Department of Trade and Industry (dti) has published its national gambling
policy review, proposing a major overhaul of industry regulations and
the introduction of new controls to stamp out unlicensed online gambling.
It argues in favour of
restructuring the National Gambling Board (NGB) as a strategic
trading entity of the dti, creating the National Gambling Regulator (NGR).
The NGR would be
responsible for regulatory oversight, policy coordination, research,
education and awareness. It would also be tasked with developing and
implementing measures to combat illegal gambling, operating the Central
Electronic Monitoring System (CEMS), and helping to combat problem gambling by
providing treatment for those in need.
programme will be funded by the industry through a levy, the rate of which
has yet to be determined.
The dti also proposes
that Limited pay-out machines (LPMs) be licensed by the NGR to ensure effective
national regulation, rather than remaining the preserve of provincial
governments. And while a review of stakes and betting limits for these machines
was also discussed, further developments on the issue are to be brought up at a
A national framework
to regulate electronic bingo terminals (EBTs) should also be devised, the
dti said, including limits on the overall number of bingo licences and seats,
and operating times. Venues hosting the terminals would also be required to
have separate entrances from public spaces such as malls.
With regard to betting
on horse racing, the dti recommends that the current self-regulatory model be
recognised under new legislation, with future assessment of the system to
determine whether the self-regulatory model should continue or be
replaced by a national framework.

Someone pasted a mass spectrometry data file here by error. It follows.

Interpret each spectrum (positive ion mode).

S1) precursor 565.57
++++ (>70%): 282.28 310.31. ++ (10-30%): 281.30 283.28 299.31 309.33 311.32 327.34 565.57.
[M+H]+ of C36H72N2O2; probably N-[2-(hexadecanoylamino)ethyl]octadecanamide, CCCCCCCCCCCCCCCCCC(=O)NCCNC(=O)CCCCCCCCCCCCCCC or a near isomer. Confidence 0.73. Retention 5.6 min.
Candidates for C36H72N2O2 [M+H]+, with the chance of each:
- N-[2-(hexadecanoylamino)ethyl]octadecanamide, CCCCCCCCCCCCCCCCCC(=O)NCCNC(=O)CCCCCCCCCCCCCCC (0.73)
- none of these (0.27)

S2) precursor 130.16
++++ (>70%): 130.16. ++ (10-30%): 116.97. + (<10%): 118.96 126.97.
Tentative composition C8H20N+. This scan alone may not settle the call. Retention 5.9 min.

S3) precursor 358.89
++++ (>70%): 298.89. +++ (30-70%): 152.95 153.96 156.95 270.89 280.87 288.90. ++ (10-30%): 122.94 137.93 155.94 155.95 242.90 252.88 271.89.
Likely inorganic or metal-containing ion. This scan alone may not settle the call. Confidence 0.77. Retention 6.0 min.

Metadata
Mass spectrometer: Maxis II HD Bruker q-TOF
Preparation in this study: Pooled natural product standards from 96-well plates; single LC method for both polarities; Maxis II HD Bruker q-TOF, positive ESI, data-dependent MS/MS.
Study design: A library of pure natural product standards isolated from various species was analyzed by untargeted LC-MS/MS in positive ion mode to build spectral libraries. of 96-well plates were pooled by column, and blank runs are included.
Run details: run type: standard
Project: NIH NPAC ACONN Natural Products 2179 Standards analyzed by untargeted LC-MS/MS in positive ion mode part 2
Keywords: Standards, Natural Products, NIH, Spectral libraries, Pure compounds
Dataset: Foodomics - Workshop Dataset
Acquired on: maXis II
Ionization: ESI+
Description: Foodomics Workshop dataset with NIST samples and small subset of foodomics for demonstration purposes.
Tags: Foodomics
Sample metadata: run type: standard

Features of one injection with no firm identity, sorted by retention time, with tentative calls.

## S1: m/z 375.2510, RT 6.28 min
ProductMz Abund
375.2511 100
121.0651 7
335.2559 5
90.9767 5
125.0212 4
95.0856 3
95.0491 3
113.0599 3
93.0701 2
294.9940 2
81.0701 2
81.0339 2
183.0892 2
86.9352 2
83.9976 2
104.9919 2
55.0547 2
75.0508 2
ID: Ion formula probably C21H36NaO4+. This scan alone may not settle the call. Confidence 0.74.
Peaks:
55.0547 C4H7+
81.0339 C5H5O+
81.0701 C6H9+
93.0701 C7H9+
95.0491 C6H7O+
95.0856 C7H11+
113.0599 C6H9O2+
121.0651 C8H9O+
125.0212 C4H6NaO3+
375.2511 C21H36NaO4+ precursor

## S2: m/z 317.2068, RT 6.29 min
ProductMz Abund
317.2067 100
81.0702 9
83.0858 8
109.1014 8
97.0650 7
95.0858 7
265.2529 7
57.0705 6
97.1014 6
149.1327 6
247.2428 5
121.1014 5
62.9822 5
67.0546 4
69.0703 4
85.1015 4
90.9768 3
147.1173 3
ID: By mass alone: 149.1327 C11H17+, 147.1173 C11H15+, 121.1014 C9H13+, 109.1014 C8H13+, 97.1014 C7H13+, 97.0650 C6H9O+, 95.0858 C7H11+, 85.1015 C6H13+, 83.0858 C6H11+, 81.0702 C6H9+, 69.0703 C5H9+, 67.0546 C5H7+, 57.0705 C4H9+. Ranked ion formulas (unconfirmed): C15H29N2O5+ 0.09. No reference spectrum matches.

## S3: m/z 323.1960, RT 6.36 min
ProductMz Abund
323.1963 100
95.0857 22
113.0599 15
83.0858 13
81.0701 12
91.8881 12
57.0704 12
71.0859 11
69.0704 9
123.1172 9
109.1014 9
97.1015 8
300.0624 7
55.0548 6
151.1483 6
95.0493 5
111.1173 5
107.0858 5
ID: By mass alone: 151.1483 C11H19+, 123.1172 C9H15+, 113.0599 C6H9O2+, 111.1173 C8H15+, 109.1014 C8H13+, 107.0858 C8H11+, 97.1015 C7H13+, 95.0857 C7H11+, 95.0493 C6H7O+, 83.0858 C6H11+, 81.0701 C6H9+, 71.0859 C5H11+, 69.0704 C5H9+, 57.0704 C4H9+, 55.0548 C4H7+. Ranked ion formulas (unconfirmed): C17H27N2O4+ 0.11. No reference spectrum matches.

“At this point a case
for full regulation [of horse race betting] has not been made in the various
consultative processes and the industry seems to have its processes in order,”
the dti said. “However, based on the challenges raised around failure to
recognise certain stakeholders, entrenched barriers to entry, proper governance
and fair play imperatives, limited oversight by the state is recommended.”
The dti has also
proposed measures to combat illegal gambling, such as the tightening of
'unlawful winnings' provisions to eliminate the
need for forfeiture orders from the South African High Court
before unlawful winnings can be seized. Unlawful winnings that have been seized
would automatically be forfeited to the NGR and used to
finance responsible gambling programmes.
illegal online gambling should also be strengthened by giving the regulator
powers to block unlicensed gaming sites, said the dti. This should be
achieved without the need to involve the country’s police, it added,
although education and training of police and prosecutors should be
improved to ensure that cases are successfully prosecuted.
While introducing a
range of new controls, the review also acknowledges the significant
contribution made by the gambling industry to South Africa’s economy in
terms of taxes and jobs. Despite this, no new form of gambling will be allowed.
“The capacity to
regulate online gambling currently is not adequate, but can be streamlined to
prevent illegal operations,” the dti noted. “Provisions must be included to
prohibit illegal winnings, with amendments to prohibit Internet Service
Providers, banks and other payment facilitators from facilitating illegal
gambling, transferring, paying or facilitating payment of illegal winnings to
persons in South Africa.
“The prohibition will
require the NGR to be vigilant in terms of alerting the institutions above of
such illegal operators,” it says. “If the notification by NGR is not
implemented the affected institution or facilitating body should be criminally
liable in terms of the act.”
The dti believes that
the policy harmonisation must be emphasised to ensure provinces amend their
legislation to complement its new policy stance, with provincial governments
urged to work closely with municipalities to achieve this.
are to be accepted into the final National Gambling Policy Document to be
discussed by the South African Cabinet, and ultimately passed into law via
publication in the Government Gazette.